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Ukrainian mothers give birth in Poland after fleeing war at home

Each day, Ukrainian babies are being born in foreign countries, including Poland, after their mothers fled the country.

In the weeks since Russia began its invasion on Ukraine, over 10 million Ukrainians have been displaced as a result of the enduring war. Millions, including expecting mothers, have fled Ukraine and found refuge in Poland and other surrounding countries.

Since the start of the war, more than 600 Ukrainian babies have been born in Poland as expecting mothers seek a safe environment for their children to be born. NBC’s Dasha Burns spoke with several new mothers in Warsaw for Saturday TODAY about their experiences giving birth — some to their first child — in a foreign country and amid uncertainty and crisis at home.

Alina Mustajok, who gave birth to a newborn daughter named Solomiya, told Burns and her translator that giving birth in Poland rather than her native country was “unimaginable.”

“When we came here to Poland I was hoping we would go back to Ukraine before I gave birth,” Mustajok said. “It seems too hard and scary to go back and you’re afraid the children won’t be safe. We decided to stay here.”

The new mother described her birth experience as “really scary,” though everything ultimately went smoothly.

“It was scary because you don’t know,” she explained. “You don’t know what they will be telling you because it’s a different language, but we were so lucky because the doctors were so kind and professional and they were speaking Ukrainian with us, actually. They were helping us all good. I didn’t even expect that it would be so good.”

Burns spoke with another expecting mother who was at the hospital by herself while her husband was back in Ukraine. Despite her circumstances, she still felt excited about the prospect of being a mother, telling Burns, “I’m a mom, just in my heart, so I look forward to it.”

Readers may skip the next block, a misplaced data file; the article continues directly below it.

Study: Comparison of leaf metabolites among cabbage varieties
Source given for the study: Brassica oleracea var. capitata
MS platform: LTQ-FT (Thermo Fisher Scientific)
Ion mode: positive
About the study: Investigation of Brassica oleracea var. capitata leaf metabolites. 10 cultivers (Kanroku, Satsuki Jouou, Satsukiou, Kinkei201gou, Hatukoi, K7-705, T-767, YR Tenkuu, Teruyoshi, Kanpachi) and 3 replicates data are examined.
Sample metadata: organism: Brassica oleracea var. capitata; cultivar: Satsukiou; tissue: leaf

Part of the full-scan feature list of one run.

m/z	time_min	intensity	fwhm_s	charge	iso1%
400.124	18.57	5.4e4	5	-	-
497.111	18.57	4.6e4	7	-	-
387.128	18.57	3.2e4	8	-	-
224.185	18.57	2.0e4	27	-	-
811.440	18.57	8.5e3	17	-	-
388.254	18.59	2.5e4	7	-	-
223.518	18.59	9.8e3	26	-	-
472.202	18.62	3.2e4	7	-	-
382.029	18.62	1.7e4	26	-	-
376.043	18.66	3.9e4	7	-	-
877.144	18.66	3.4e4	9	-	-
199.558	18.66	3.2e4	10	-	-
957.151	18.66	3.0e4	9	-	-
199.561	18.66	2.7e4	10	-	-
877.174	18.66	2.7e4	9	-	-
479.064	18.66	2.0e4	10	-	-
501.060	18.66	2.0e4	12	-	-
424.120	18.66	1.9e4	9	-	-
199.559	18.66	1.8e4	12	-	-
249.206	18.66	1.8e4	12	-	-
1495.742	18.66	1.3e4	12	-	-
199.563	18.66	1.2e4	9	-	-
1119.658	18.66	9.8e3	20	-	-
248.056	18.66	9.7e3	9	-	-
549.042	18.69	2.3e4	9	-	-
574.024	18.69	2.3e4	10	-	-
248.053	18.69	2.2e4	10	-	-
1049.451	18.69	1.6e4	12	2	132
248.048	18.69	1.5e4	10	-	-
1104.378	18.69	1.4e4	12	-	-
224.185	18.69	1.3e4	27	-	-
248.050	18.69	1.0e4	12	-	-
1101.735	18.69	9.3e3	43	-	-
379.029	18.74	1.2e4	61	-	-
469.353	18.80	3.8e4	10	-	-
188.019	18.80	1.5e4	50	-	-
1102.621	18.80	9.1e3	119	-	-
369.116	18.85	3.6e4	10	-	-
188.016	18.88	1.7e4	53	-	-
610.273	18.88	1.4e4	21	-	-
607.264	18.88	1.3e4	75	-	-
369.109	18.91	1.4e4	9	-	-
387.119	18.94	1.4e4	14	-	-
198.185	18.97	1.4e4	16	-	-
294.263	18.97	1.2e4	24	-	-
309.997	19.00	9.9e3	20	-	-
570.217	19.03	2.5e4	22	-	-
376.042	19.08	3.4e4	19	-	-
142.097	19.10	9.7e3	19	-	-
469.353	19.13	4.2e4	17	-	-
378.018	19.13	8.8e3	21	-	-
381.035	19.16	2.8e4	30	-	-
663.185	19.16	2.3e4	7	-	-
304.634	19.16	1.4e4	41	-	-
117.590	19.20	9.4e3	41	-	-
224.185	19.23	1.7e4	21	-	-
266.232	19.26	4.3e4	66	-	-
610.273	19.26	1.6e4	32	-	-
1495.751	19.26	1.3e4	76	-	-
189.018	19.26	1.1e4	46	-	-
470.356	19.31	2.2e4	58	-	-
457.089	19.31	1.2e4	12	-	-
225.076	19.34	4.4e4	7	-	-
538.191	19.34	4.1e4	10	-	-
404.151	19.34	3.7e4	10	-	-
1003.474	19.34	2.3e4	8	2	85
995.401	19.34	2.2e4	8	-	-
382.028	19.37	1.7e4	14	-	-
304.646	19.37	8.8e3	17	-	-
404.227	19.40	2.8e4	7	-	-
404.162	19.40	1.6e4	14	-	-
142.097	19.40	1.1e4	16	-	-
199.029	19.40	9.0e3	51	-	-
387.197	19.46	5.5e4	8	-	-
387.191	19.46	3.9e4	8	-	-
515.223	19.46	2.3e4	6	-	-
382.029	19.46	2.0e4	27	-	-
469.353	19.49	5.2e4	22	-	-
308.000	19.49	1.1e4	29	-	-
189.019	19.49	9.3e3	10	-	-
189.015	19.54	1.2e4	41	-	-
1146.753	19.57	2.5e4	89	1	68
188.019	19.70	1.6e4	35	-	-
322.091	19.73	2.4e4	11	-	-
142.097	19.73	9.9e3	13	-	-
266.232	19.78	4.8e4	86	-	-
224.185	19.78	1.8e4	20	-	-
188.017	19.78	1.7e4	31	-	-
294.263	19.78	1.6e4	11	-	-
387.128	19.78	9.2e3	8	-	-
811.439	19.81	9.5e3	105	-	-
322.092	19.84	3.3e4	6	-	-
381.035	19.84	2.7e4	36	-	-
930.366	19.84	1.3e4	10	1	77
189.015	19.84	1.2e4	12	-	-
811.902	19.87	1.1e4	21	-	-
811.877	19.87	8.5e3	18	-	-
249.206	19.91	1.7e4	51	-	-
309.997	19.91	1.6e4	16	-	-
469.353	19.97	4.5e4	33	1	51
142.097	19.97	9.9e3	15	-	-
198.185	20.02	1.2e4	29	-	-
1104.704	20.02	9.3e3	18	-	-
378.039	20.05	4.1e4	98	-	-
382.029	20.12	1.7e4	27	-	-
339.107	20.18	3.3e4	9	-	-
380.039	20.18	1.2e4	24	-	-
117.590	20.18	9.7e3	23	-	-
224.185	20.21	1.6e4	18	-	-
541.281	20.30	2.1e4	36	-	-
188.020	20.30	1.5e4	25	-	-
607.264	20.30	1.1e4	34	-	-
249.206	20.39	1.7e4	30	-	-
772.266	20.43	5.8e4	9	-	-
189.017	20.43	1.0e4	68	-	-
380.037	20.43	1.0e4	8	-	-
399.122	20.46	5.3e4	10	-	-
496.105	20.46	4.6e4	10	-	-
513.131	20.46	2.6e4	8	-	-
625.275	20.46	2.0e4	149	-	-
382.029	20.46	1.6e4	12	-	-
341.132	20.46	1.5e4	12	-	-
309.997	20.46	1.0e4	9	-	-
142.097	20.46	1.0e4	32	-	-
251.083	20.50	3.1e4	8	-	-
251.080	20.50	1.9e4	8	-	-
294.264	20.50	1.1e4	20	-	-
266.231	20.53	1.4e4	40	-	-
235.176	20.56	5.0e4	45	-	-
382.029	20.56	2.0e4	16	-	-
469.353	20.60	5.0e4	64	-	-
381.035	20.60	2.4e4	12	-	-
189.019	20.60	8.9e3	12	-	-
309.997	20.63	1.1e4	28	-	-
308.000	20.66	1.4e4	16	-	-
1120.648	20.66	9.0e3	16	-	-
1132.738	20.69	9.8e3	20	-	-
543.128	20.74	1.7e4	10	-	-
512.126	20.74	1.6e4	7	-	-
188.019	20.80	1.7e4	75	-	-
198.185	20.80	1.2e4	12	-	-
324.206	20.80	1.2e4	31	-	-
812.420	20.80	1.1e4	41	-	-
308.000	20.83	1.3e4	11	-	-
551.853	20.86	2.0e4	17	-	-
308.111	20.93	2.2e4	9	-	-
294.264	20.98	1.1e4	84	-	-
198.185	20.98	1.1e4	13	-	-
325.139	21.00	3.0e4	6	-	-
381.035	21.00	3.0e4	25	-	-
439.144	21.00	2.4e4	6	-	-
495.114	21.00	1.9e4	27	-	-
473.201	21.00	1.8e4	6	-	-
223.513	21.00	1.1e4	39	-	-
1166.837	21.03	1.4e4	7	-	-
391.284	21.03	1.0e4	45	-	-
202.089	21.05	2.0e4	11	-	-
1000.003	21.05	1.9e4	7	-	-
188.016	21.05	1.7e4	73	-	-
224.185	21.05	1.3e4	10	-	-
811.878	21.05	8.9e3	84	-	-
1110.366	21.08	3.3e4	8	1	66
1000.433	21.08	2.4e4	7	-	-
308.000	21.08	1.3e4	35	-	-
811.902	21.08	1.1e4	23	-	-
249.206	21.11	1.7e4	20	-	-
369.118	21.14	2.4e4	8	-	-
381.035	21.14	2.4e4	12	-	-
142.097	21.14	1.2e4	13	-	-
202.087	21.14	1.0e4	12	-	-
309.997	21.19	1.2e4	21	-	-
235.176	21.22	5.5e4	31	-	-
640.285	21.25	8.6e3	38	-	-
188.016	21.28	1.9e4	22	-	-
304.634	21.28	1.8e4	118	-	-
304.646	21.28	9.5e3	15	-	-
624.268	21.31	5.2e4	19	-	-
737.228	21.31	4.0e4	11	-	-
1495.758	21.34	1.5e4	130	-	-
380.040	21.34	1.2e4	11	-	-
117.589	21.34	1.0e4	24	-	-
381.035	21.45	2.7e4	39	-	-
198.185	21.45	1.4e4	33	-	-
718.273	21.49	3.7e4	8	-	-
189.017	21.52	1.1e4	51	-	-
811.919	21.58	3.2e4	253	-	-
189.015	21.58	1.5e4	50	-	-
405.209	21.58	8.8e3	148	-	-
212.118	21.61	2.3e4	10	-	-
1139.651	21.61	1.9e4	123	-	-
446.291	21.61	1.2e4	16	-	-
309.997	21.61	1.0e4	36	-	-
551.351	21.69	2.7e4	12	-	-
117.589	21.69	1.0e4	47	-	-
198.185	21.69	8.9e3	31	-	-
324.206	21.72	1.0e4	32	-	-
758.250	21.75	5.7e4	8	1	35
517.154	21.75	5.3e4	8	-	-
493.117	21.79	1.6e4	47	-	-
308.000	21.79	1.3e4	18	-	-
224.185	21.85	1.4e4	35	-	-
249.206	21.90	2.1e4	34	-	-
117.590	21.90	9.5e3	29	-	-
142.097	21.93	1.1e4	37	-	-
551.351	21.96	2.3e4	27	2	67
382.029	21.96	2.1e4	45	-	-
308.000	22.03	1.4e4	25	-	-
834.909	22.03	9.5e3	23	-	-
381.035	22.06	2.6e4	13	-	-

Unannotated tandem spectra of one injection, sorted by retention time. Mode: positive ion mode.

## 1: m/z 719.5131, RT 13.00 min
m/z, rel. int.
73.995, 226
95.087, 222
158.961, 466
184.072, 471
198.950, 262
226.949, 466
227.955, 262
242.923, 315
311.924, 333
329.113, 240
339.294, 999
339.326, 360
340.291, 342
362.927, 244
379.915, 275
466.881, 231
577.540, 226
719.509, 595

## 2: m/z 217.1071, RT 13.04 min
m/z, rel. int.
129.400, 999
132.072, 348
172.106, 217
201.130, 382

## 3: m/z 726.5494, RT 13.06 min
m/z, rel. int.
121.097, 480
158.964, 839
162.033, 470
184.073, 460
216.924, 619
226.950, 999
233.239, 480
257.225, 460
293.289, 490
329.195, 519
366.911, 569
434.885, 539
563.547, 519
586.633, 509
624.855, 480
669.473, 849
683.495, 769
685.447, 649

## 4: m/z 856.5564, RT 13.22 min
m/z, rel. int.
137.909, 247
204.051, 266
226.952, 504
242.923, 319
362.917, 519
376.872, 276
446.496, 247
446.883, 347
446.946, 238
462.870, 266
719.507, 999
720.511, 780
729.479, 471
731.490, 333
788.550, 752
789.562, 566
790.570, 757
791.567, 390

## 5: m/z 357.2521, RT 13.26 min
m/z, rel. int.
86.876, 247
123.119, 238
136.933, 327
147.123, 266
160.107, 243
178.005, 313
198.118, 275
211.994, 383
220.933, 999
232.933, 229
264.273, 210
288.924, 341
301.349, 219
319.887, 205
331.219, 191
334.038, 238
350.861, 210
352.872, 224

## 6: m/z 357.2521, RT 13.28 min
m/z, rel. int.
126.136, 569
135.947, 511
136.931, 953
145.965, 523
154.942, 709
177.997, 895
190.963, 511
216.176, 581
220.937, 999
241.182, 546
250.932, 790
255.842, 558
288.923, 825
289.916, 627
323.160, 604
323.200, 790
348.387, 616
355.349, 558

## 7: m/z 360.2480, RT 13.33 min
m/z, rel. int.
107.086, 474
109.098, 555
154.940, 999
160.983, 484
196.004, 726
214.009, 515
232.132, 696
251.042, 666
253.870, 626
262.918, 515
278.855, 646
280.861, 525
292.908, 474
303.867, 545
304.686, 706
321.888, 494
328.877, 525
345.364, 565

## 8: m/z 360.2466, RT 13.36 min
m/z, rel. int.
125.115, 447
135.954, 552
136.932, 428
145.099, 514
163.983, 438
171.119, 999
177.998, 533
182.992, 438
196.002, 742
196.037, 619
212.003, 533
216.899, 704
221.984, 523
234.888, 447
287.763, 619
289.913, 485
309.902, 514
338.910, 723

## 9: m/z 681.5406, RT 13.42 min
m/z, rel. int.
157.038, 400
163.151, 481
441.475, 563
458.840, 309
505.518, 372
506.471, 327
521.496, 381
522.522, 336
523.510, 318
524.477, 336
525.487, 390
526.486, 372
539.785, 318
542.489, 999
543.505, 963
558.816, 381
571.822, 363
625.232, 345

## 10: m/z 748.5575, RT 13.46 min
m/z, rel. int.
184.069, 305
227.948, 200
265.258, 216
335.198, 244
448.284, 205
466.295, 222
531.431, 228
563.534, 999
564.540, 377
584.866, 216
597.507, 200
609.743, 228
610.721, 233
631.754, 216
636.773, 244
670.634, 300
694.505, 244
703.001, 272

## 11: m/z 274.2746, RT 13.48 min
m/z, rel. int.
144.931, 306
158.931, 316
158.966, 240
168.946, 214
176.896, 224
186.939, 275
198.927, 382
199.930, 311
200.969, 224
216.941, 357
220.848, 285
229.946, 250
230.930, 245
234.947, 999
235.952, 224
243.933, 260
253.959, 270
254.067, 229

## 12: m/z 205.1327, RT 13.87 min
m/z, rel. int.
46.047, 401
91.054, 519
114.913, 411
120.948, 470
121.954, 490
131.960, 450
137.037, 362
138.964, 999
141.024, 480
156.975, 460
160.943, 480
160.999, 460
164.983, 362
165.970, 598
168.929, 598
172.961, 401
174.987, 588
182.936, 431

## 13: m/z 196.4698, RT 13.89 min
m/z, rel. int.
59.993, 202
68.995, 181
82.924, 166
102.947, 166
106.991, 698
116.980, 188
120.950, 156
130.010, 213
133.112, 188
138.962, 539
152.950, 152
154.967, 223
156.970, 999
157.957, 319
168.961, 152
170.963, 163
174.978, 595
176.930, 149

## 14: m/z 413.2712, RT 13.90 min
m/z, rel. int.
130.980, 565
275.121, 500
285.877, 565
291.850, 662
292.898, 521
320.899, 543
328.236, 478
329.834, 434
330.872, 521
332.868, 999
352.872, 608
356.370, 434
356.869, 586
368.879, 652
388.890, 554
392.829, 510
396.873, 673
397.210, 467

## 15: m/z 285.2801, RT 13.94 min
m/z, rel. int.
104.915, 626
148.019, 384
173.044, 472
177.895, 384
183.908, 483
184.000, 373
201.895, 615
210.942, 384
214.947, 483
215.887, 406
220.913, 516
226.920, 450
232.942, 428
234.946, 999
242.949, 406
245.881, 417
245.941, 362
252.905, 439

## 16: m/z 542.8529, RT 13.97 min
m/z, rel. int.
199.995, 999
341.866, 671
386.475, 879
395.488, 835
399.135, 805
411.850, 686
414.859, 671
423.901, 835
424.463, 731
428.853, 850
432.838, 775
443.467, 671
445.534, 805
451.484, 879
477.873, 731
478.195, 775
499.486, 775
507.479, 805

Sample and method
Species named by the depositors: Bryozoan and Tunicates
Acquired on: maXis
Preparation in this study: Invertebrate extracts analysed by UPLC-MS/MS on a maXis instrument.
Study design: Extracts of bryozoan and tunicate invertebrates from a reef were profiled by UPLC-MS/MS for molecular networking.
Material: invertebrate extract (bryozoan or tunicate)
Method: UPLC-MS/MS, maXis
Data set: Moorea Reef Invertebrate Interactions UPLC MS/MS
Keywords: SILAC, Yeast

“I hope that it will end up really well and I will be able to get home to Ukraine and so the father of the child will be able to see the child and we will be able to be together,” the expecting mother added.

Dr. Robert Brawura-Biskupski-Samaha, a gynecologist at the clinic, explained that the team is trying to provide the same medical assistance to the Ukrainian women as they would have received back at home. Even amid some of the fear that the women are facing as they experience their births alone and the darker aspects of his job, Dr. Brawura-Biskupski-Samaha still recognizes there can be a balance between the positives and negatives. 

“The happiness that you get when these women deliver at least for a couple of minutes, at least a couple of hours, they get the pictures, they send them over to their loved ones back home,” he explained. “I think this is, you know, (to) counter effect what’s happening there."

With an estimated 240,000 pregnant women in Ukraine, it’s reported that 80,000 of these women will deliver their babies over the next three months, according to the United Nations Population Fund. Since Russia’s invasion on February 24, women have been forced to give birth in bomb shelters and newborn babies born by Ukrainian surrogates have been unable to leave

Jaime Nadal, a United Nations Population Fund representative who is currently in Ukraine, told TODAY Parents last month that the pregnant women in Ukraine “need the war to stop,” explaining, “They need to go back to a situation where birth can be a joyful moment for them, as well as the rest of their families.”

Nadal was working with team members around the country in order to provide pregnant women with reproductive health emergency kits in addition to caring for pregnant Ukrainian refugees who successfully were able to leave the country. He explained that the women were “in shock,” adding. “They are in a state — if I had to use a word — I would say deplorable.”

“Many of these women have been under stress for many days,” Nadal said. They have had such a level of physical strain — running away from their cities and their villages, trying to reach safer conditions — that they arrive in poor physical conditions. We have reports from maternities in western Ukraine that the number of deliveries that have experienced serious complications has increased.”